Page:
Leadership series (Part 1): Are leadership skills transferable?

My previous blog post has included a poll inviting my global readers to cast a vote on the question “Are leadership skills transferable?” As at the time of penning this blog, the results are as follows:

  • Yes – 25%
  • No – 50%
  • Perhaps – 25%

Thanks much for your kind contributions and insights!

I am opening up this poll for an indefinite period of time to encourage increased participation and hence, the accuracy of this poll.

While the polling continues, I would like to start off this series of blog posts on leadership based on the abovementioned question of transferable leadership skills. These blog posts do not strive to provide a conclusive discussion or pursue a definite answer to this question but rather, offers several perspectives (of which further discussions can be continued) and insights (which can further the developments of leadership studies).

Before we can touch on the transferability of leadership qualities, we need to understand several critical elements that are inextricably linked with leadership:

  • Character: There are various strong leaders who lead through what is known by some as “force of personality”. This means that the very biological and psychological make-up of these leaders are what defines them as leaders. Those who believe that leaders are mostly made up of such individuals will probably be the one who will cast “No” in the “Are leadership skills transferable?” poll – because all of us are unique and no single person can replace another entirely. It is important to understand that in some scenarios where most leadership qualities are mostly defined by the personality of the leader, there often arises succession issues in corporate organisations when CEOs of such qualities are retiring and are looking for their successors. If much of these CEOs’ leadership qualities arise from their personalities, then much of their leadership attributes would have been lost when they step down (although one’s personality can influence another over time, it cannot be transferred in its entirety), and much hope of success rest on the new set of qualities that their successors bring to the C-suite table upon ascension.  Therefore, while leadership through “force of personality” is powerful when such a leader is at the helm, a strong sense of uncertainty and unpredictability will emerge when such a succession takes place – as no one can be certain that an entirely different individual can do an equally great job, if not better.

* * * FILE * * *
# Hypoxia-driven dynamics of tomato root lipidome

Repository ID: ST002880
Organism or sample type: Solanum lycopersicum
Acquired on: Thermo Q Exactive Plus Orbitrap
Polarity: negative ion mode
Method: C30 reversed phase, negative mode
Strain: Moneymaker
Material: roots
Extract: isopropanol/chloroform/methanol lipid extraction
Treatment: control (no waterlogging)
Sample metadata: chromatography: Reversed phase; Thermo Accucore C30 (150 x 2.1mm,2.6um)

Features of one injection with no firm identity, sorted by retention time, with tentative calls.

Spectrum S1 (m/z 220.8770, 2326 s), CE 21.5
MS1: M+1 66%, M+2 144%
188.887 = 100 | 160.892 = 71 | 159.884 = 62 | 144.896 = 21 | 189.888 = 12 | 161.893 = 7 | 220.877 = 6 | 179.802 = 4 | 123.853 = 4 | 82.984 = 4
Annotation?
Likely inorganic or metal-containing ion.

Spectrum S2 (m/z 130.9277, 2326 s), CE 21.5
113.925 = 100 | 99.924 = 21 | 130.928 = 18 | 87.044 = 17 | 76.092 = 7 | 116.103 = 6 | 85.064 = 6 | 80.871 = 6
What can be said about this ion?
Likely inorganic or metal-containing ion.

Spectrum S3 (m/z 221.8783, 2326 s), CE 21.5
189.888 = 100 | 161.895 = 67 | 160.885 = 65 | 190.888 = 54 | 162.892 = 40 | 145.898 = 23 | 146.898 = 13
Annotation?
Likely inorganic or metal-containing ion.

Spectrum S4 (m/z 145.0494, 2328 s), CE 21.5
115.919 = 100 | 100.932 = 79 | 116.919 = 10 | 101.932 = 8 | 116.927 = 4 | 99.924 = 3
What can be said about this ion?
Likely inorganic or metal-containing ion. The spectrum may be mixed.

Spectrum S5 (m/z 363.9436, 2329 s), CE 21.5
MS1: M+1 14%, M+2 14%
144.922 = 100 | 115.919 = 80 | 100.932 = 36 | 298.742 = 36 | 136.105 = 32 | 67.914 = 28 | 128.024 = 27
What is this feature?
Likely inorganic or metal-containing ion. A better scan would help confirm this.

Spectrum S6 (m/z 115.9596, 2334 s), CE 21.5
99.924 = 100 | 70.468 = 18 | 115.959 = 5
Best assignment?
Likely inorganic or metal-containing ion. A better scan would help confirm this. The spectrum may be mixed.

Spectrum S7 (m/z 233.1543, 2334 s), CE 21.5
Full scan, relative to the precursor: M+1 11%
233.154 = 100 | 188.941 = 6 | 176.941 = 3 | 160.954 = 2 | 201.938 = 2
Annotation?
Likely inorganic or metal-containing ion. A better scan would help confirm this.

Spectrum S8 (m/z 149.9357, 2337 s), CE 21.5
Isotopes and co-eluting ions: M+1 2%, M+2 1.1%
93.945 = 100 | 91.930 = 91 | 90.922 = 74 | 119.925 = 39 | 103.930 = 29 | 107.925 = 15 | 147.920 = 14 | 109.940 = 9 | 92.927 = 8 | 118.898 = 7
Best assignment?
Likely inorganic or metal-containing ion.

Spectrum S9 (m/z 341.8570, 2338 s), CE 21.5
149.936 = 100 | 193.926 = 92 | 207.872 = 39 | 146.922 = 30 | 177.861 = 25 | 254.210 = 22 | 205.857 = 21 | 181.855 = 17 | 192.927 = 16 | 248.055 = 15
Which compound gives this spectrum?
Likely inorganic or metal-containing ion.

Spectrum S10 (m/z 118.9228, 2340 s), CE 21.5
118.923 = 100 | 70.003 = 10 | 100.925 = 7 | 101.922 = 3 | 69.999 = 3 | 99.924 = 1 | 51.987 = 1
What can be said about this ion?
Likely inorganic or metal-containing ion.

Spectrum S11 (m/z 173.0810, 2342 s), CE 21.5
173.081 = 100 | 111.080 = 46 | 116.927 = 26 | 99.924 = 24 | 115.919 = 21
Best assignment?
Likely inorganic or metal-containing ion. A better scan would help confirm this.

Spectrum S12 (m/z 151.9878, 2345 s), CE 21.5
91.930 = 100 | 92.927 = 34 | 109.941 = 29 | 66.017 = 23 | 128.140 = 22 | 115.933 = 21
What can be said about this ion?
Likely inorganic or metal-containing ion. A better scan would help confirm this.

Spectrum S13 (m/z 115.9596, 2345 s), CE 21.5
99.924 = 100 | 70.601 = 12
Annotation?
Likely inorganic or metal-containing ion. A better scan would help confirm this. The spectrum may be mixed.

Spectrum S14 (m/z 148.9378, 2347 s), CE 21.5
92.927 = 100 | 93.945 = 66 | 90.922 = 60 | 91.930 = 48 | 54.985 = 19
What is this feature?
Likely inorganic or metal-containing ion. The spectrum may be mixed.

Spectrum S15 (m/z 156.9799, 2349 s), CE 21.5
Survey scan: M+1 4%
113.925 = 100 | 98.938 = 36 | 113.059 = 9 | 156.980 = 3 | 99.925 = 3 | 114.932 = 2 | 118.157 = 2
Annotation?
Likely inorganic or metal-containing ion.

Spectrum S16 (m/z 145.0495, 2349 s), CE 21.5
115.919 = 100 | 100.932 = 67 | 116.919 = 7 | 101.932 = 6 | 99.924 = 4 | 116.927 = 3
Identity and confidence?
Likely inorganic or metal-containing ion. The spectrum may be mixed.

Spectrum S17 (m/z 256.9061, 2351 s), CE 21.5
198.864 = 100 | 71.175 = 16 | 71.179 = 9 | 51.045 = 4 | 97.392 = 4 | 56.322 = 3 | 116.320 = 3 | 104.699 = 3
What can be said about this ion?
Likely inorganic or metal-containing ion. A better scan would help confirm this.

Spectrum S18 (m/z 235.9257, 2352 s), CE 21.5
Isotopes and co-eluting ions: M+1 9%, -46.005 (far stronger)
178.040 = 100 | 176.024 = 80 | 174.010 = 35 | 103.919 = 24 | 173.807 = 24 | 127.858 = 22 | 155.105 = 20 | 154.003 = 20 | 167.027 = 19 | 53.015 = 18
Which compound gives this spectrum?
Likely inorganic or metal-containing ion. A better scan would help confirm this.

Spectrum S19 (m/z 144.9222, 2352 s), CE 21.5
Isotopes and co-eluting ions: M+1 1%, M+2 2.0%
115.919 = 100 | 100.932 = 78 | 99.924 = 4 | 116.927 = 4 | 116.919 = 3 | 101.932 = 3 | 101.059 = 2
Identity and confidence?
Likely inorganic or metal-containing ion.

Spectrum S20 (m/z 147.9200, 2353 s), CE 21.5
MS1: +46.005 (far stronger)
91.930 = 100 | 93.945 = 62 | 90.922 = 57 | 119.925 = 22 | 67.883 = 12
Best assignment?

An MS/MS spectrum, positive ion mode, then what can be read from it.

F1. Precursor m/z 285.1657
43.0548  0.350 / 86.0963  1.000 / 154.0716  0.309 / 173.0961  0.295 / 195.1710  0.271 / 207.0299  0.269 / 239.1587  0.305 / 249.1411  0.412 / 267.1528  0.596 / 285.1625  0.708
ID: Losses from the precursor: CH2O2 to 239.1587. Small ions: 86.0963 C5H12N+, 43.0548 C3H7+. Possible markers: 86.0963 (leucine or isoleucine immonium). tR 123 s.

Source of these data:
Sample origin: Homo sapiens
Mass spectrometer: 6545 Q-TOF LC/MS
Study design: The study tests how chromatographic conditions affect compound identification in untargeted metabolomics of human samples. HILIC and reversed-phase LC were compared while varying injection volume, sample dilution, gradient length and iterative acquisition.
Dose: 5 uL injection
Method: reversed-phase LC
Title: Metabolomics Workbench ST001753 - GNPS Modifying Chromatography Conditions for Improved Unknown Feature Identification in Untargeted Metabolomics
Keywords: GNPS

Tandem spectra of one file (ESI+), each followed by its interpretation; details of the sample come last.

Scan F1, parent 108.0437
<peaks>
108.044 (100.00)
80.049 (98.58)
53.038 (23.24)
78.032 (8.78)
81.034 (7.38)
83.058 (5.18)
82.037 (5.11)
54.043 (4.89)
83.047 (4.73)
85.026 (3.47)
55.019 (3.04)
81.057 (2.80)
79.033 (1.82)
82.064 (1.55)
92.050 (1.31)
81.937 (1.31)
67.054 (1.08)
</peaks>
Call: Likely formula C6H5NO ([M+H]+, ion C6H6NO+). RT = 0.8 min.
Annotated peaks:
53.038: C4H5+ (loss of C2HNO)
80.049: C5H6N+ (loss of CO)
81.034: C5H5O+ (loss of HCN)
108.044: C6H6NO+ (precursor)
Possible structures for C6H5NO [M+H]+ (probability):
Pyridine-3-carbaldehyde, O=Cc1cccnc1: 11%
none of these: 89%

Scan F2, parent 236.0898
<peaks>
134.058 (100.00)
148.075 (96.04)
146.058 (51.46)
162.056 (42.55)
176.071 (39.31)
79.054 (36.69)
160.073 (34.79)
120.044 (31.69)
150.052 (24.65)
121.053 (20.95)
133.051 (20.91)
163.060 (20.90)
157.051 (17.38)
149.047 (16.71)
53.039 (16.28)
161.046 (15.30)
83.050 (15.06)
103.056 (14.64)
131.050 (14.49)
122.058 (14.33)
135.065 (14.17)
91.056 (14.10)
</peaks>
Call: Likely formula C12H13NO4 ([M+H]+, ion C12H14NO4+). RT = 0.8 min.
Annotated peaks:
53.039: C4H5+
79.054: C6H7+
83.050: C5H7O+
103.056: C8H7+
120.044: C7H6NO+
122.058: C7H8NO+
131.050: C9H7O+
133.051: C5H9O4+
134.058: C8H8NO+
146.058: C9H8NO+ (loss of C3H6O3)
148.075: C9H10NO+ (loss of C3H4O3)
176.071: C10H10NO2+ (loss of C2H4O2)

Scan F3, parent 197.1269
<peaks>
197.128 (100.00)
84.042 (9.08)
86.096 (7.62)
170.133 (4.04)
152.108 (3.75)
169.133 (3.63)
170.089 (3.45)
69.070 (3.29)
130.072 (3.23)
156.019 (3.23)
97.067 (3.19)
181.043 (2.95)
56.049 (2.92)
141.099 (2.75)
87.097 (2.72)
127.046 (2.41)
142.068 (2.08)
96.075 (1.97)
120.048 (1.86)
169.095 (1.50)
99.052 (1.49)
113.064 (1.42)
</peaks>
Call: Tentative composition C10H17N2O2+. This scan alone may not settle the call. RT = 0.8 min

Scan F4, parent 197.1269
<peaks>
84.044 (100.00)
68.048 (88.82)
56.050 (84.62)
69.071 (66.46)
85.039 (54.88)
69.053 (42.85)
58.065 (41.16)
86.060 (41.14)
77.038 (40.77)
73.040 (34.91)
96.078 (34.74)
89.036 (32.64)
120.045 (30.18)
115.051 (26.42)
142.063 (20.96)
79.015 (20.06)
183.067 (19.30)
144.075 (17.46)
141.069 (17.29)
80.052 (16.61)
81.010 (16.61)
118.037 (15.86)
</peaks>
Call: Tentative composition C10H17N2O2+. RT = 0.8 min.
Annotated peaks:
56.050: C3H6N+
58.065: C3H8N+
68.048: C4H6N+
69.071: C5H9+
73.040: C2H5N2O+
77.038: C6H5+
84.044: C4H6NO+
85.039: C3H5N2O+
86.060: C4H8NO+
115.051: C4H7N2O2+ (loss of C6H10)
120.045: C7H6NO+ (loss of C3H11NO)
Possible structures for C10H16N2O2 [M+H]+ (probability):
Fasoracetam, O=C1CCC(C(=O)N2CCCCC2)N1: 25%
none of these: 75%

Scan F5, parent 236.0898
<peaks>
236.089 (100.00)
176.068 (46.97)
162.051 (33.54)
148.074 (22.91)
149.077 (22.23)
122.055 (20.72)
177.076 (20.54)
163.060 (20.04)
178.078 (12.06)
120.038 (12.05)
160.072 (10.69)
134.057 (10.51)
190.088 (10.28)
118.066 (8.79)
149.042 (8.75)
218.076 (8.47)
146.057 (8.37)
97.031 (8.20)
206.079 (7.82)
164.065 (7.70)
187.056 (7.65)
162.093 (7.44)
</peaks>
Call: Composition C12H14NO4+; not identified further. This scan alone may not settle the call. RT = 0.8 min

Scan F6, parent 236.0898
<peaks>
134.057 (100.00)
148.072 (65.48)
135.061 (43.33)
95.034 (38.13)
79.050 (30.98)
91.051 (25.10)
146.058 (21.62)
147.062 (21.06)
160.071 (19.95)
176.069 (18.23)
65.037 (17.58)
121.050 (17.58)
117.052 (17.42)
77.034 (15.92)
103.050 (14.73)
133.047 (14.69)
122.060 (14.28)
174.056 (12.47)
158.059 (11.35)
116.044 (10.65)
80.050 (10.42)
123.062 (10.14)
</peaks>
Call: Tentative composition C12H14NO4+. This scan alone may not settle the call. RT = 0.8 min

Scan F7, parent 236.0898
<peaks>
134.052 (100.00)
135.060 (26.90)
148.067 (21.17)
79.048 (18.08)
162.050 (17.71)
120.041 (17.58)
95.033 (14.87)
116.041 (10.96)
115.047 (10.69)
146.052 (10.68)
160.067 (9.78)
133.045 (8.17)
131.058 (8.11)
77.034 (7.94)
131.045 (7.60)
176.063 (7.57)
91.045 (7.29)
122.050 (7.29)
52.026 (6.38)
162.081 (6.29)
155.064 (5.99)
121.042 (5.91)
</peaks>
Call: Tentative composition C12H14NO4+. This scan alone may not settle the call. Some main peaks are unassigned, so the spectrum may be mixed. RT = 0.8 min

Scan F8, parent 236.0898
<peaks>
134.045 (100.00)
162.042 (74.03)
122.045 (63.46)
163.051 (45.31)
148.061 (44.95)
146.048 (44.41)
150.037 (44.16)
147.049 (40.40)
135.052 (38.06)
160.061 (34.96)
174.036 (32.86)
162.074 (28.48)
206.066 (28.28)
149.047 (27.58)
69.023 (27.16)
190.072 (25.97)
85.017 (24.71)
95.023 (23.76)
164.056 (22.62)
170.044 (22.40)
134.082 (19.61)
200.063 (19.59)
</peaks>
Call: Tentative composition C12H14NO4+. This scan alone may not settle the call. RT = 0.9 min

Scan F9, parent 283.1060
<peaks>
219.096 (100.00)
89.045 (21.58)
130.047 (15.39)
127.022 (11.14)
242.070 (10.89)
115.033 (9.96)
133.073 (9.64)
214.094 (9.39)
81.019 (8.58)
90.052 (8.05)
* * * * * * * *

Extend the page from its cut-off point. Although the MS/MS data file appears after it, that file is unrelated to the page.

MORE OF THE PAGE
• Approach: Some leaders shine and excel due to their astute ability and discerning talent in identifying the right approach to use in specific situations. This aspect of leadership is not new in certain leadership Asian literature and among the examples given in these articles, much has been cited that authoritative leadership (where control is relegated to a single leading individual) is necessary in the infancy phases of any entrepreneurial endeavours, while participative leadership (where power is given to employees and at times, other stakeholders) i s essential during the stable phases and tribal leadership (where teams within the organisation are encouraged to self-function to fulfill certain objectives) is desired in the expanding phases. While it may be the case that there is always a switch in a leader at the change of every phase, it is possible that certain leaders have a knack for changing leadership styles to suit the particular context and circumstances that he or she is placed in. This ability may be innate or nurtured and till today, this is debatable. That being said, we can observe that such leaders are skilled and renowned for their versatility and adaptiveness  rather than their personality.  Their strengths lie in the deployment of strategies and tactics, rather than their personalities. Such abilities may be easier to transfer than personality-based attributes but it still comes down to the question of how much can be transferred.